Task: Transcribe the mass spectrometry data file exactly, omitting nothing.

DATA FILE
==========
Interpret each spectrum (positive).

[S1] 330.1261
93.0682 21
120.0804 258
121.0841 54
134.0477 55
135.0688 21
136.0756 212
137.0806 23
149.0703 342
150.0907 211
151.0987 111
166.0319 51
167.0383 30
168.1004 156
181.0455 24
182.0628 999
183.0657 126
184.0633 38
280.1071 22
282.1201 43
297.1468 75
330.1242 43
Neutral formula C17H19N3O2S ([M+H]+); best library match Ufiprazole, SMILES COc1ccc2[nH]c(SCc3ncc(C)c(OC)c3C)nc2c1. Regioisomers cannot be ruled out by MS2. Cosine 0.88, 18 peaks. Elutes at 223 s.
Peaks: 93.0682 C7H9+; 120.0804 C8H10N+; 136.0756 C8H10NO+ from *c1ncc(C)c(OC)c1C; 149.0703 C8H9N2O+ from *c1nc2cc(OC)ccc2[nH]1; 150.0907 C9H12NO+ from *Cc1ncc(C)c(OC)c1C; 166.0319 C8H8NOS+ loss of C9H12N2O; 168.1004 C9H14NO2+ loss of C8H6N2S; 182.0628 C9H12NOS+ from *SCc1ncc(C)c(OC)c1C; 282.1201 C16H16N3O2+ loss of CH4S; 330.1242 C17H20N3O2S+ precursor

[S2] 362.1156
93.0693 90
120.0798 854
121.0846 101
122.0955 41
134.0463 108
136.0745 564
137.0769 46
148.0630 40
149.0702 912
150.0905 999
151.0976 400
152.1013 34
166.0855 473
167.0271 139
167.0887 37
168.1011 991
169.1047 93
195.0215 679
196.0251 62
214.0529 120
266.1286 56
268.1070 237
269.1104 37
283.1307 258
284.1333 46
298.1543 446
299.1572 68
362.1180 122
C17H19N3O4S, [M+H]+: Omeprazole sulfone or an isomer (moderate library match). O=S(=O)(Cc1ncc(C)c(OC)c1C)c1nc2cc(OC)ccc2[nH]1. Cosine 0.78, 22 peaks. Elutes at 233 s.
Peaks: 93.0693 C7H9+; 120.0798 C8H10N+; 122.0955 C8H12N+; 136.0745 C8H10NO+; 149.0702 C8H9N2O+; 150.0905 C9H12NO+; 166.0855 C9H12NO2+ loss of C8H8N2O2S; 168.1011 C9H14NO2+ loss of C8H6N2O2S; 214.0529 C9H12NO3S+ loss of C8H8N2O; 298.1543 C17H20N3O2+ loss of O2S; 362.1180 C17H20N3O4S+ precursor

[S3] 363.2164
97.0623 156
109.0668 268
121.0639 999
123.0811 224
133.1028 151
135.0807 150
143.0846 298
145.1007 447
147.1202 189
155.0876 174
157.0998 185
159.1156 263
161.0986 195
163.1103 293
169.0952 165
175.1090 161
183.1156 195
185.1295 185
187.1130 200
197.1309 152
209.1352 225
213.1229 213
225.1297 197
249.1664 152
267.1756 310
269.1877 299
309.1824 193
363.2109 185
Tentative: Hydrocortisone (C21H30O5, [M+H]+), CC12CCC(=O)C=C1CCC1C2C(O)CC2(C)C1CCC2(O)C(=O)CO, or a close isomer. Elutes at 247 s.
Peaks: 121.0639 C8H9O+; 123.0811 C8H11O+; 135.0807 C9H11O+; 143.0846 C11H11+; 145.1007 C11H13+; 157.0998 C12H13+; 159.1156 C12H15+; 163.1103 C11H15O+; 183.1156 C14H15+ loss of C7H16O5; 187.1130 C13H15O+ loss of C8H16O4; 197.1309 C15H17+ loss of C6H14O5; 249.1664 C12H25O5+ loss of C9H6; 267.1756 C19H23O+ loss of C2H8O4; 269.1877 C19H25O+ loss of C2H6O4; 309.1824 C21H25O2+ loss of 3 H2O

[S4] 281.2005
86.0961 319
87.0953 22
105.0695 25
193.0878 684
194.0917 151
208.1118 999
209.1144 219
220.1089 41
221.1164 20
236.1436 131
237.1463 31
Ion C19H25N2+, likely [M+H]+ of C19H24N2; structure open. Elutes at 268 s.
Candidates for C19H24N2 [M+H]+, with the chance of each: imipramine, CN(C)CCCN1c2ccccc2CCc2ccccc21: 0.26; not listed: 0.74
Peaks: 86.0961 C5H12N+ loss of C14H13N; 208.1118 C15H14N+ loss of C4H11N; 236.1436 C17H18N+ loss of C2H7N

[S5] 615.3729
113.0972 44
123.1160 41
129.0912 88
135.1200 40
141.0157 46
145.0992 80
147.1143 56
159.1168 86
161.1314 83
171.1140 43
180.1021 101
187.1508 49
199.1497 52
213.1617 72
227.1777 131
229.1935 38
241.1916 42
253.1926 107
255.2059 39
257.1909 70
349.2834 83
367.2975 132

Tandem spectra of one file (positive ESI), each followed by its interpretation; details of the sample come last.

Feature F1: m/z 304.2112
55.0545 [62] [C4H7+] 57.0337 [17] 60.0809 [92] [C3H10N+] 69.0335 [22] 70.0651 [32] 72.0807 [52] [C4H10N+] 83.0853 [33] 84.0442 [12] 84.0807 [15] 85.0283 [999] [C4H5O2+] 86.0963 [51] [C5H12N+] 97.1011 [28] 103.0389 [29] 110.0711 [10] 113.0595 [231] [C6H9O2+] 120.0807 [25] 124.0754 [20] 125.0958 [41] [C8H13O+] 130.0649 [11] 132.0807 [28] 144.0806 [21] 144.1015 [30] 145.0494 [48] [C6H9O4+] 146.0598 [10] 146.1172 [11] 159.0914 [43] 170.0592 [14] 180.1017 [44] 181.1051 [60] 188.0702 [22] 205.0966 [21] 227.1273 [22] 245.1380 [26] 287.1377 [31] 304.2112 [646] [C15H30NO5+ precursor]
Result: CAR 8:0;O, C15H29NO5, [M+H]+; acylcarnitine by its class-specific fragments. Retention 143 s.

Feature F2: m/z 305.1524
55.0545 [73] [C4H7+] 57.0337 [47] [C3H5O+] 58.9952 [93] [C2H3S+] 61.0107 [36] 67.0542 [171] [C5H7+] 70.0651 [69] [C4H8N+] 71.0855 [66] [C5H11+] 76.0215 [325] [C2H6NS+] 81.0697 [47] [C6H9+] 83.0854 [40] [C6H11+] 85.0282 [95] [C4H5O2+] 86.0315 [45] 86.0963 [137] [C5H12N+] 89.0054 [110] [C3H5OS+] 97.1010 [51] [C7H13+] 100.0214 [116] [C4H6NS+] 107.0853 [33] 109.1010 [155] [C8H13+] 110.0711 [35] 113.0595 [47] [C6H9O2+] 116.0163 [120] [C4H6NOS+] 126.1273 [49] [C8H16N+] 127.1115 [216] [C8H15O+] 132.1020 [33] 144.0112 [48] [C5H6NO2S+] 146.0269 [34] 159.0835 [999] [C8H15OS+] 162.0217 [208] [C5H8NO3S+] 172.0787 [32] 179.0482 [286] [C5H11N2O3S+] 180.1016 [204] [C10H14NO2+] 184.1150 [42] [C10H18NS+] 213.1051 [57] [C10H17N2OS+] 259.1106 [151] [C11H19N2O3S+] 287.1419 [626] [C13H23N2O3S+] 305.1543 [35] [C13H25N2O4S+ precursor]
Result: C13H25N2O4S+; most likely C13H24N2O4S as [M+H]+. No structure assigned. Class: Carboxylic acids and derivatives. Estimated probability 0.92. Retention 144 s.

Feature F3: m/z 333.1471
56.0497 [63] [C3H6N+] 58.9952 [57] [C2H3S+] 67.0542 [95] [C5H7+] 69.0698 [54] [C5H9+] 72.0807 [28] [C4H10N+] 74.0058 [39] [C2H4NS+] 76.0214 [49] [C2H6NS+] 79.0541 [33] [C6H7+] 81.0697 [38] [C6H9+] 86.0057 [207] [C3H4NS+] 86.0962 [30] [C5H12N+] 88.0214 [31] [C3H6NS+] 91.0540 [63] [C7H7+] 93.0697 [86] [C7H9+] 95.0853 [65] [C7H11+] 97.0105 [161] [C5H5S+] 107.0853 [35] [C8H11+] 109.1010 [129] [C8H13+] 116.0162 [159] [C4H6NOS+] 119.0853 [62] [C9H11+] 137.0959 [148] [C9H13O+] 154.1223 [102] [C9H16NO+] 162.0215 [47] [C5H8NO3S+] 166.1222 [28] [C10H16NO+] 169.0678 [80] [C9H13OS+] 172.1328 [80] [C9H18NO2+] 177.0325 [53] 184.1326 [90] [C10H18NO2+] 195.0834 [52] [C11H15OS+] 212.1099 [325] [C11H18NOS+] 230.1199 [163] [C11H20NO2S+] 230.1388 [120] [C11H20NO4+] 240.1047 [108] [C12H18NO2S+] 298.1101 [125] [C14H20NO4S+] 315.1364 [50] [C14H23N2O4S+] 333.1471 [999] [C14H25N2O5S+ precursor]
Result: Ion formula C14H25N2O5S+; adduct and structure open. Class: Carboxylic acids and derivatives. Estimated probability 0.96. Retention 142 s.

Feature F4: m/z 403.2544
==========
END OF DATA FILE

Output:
Interpret each spectrum (positive).

[S1] 330.1261
93.0682 21
120.0804 258
121.0841 54
134.0477 55
135.0688 21
136.0756 212
137.0806 23
149.0703 342
150.0907 211
151.0987 111
166.0319 51
167.0383 30
168.1004 156
181.0455 24
182.0628 999
183.0657 126
184.0633 38
280.1071 22
282.1201 43
297.1468 75
330.1242 43
Neutral formula C17H19N3O2S ([M+H]+); best library match Ufiprazole, SMILES COc1ccc2[nH]c(SCc3ncc(C)c(OC)c3C)nc2c1. Regioisomers cannot be ruled out by MS2. Cosine 0.88, 18 peaks. Elutes at 223 s.
Peaks: 93.0682 C7H9+; 120.0804 C8H10N+; 136.0756 C8H10NO+ from *c1ncc(C)c(OC)c1C; 149.0703 C8H9N2O+ from *c1nc2cc(OC)ccc2[nH]1; 150.0907 C9H12NO+ from *Cc1ncc(C)c(OC)c1C; 166.0319 C8H8NOS+ loss of C9H12N2O; 168.1004 C9H14NO2+ loss of C8H6N2S; 182.0628 C9H12NOS+ from *SCc1ncc(C)c(OC)c1C; 282.1201 C16H16N3O2+ loss of CH4S; 330.1242 C17H20N3O2S+ precursor

[S2] 362.1156
93.0693 90
120.0798 854
121.0846 101
122.0955 41
134.0463 108
136.0745 564
137.0769 46
148.0630 40
149.0702 912
150.0905 999
151.0976 400
152.1013 34
166.0855 473
167.0271 139
167.0887 37
168.1011 991
169.1047 93
195.0215 679
196.0251 62
214.0529 120
266.1286 56
268.1070 237
269.1104 37
283.1307 258
284.1333 46
298.1543 446
299.1572 68
362.1180 122
C17H19N3O4S, [M+H]+: Omeprazole sulfone or an isomer (moderate library match). O=S(=O)(Cc1ncc(C)c(OC)c1C)c1nc2cc(OC)ccc2[nH]1. Cosine 0.78, 22 peaks. Elutes at 233 s.
Peaks: 93.0693 C7H9+; 120.0798 C8H10N+; 122.0955 C8H12N+; 136.0745 C8H10NO+; 149.0702 C8H9N2O+; 150.0905 C9H12NO+; 166.0855 C9H12NO2+ loss of C8H8N2O2S; 168.1011 C9H14NO2+ loss of C8H6N2O2S; 214.0529 C9H12NO3S+ loss of C8H8N2O; 298.1543 C17H20N3O2+ loss of O2S; 362.1180 C17H20N3O4S+ precursor

[S3] 363.2164
97.0623 156
109.0668 268
121.0639 999
123.0811 224
133.1028 151
135.0807 150
143.0846 298
145.1007 447
147.1202 189
155.0876 174
157.0998 185
159.1156 263
161.0986 195
163.1103 293
169.0952 165
175.1090 161
183.1156 195
185.1295 185
187.1130 200
197.1309 152
209.1352 225
213.1229 213
225.1297 197
249.1664 152
267.1756 310
269.1877 299
309.1824 193
363.2109 185
Tentative: Hydrocortisone (C21H30O5, [M+H]+), CC12CCC(=O)C=C1CCC1C2C(O)CC2(C)C1CCC2(O)C(=O)CO, or a close isomer. Elutes at 247 s.
Peaks: 121.0639 C8H9O+; 123.0811 C8H11O+; 135.0807 C9H11O+; 143.0846 C11H11+; 145.1007 C11H13+; 157.0998 C12H13+; 159.1156 C12H15+; 163.1103 C11H15O+; 183.1156 C14H15+ loss of C7H16O5; 187.1130 C13H15O+ loss of C8H16O4; 197.1309 C15H17+ loss of C6H14O5; 249.1664 C12H25O5+ loss of C9H6; 267.1756 C19H23O+ loss of C2H8O4; 269.1877 C19H25O+ loss of C2H6O4; 309.1824 C21H25O2+ loss of 3 H2O

[S4] 281.2005
86.0961 319
87.0953 22
105.0695 25
193.0878 684
194.0917 151
208.1118 999
209.1144 219
220.1089 41
221.1164 20
236.1436 131
237.1463 31
Ion C19H25N2+, likely [M+H]+ of C19H24N2; structure open. Elutes at 268 s.
Candidates for C19H24N2 [M+H]+, with the chance of each: imipramine, CN(C)CCCN1c2ccccc2CCc2ccccc21: 0.26; not listed: 0.74
Peaks: 86.0961 C5H12N+ loss of C14H13N; 208.1118 C15H14N+ loss of C4H11N; 236.1436 C17H18N+ loss of C2H7N

[S5] 615.3729
113.0972 44
123.1160 41
129.0912 88
135.1200 40
141.0157 46
145.0992 80
147.1143 56
159.1168 86
161.1314 83
171.1140 43
180.1021 101
187.1508 49
199.1497 52
213.1617 72
227.1777 131
229.1935 38
241.1916 42
253.1926 107
255.2059 39
257.1909 70
349.2834 83
367.2975 132

Tandem spectra of one file (positive ESI), each followed by its interpretation; details of the sample come last.

Feature F1: m/z 304.2112
55.0545 [62] [C4H7+] 57.0337 [17] 60.0809 [92] [C3H10N+] 69.0335 [22] 70.0651 [32] 72.0807 [52] [C4H10N+] 83.0853 [33] 84.0442 [12] 84.0807 [15] 85.0283 [999] [C4H5O2+] 86.0963 [51] [C5H12N+] 97.1011 [28] 103.0389 [29] 110.0711 [10] 113.0595 [231] [C6H9O2+] 120.0807 [25] 124.0754 [20] 125.0958 [41] [C8H13O+] 130.0649 [11] 132.0807 [28] 144.0806 [21] 144.1015 [30] 145.0494 [48] [C6H9O4+] 146.0598 [10] 146.1172 [11] 159.0914 [43] 170.0592 [14] 180.1017 [44] 181.1051 [60] 188.0702 [22] 205.0966 [21] 227.1273 [22] 245.1380 [26] 287.1377 [31] 304.2112 [646] [C15H30NO5+ precursor]
Result: CAR 8:0;O, C15H29NO5, [M+H]+; acylcarnitine by its class-specific fragments. Retention 143 s.

Feature F2: m/z 305.1524
55.0545 [73] [C4H7+] 57.0337 [47] [C3H5O+] 58.9952 [93] [C2H3S+] 61.0107 [36] 67.0542 [171] [C5H7+] 70.0651 [69] [C4H8N+] 71.0855 [66] [C5H11+] 76.0215 [325] [C2H6NS+] 81.0697 [47] [C6H9+] 83.0854 [40] [C6H11+] 85.0282 [95] [C4H5O2+] 86.0315 [45] 86.0963 [137] [C5H12N+] 89.0054 [110] [C3H5OS+] 97.1010 [51] [C7H13+] 100.0214 [116] [C4H6NS+] 107.0853 [33] 109.1010 [155] [C8H13+] 110.0711 [35] 113.0595 [47] [C6H9O2+] 116.0163 [120] [C4H6NOS+] 126.1273 [49] [C8H16N+] 127.1115 [216] [C8H15O+] 132.1020 [33] 144.0112 [48] [C5H6NO2S+] 146.0269 [34] 159.0835 [999] [C8H15OS+] 162.0217 [208] [C5H8NO3S+] 172.0787 [32] 179.0482 [286] [C5H11N2O3S+] 180.1016 [204] [C10H14NO2+] 184.1150 [42] [C10H18NS+] 213.1051 [57] [C10H17N2OS+] 259.1106 [151] [C11H19N2O3S+] 287.1419 [626] [C13H23N2O3S+] 305.1543 [35] [C13H25N2O4S+ precursor]
Result: C13H25N2O4S+; most likely C13H24N2O4S as [M+H]+. No structure assigned. Class: Carboxylic acids and derivatives. Estimated probability 0.92. Retention 144 s.

Feature F3: m/z 333.1471
56.0497 [63] [C3H6N+] 58.9952 [57] [C2H3S+] 67.0542 [95] [C5H7+] 69.0698 [54] [C5H9+] 72.0807 [28] [C4H10N+] 74.0058 [39] [C2H4NS+] 76.0214 [49] [C2H6NS+] 79.0541 [33] [C6H7+] 81.0697 [38] [C6H9+] 86.0057 [207] [C3H4NS+] 86.0962 [30] [C5H12N+] 88.0214 [31] [C3H6NS+] 91.0540 [63] [C7H7+] 93.0697 [86] [C7H9+] 95.0853 [65] [C7H11+] 97.0105 [161] [C5H5S+] 107.0853 [35] [C8H11+] 109.1010 [129] [C8H13+] 116.0162 [159] [C4H6NOS+] 119.0853 [62] [C9H11+] 137.0959 [148] [C9H13O+] 154.1223 [102] [C9H16NO+] 162.0215 [47] [C5H8NO3S+] 166.1222 [28] [C10H16NO+] 169.0678 [80] [C9H13OS+] 172.1328 [80] [C9H18NO2+] 177.0325 [53] 184.1326 [90] [C10H18NO2+] 195.0834 [52] [C11H15OS+] 212.1099 [325] [C11H18NOS+] 230.1199 [163] [C11H20NO2S+] 230.1388 [120] [C11H20NO4+] 240.1047 [108] [C12H18NO2S+] 298.1101 [125] [C14H20NO4S+] 315.1364 [50] [C14H23N2O4S+] 333.1471 [999] [C14H25N2O5S+ precursor]
Result: Ion formula C14H25N2O5S+; adduct and structure open. Class: Carboxylic acids and derivatives. Estimated probability 0.96. Retention 142 s.

Feature F4: m/z 403.2544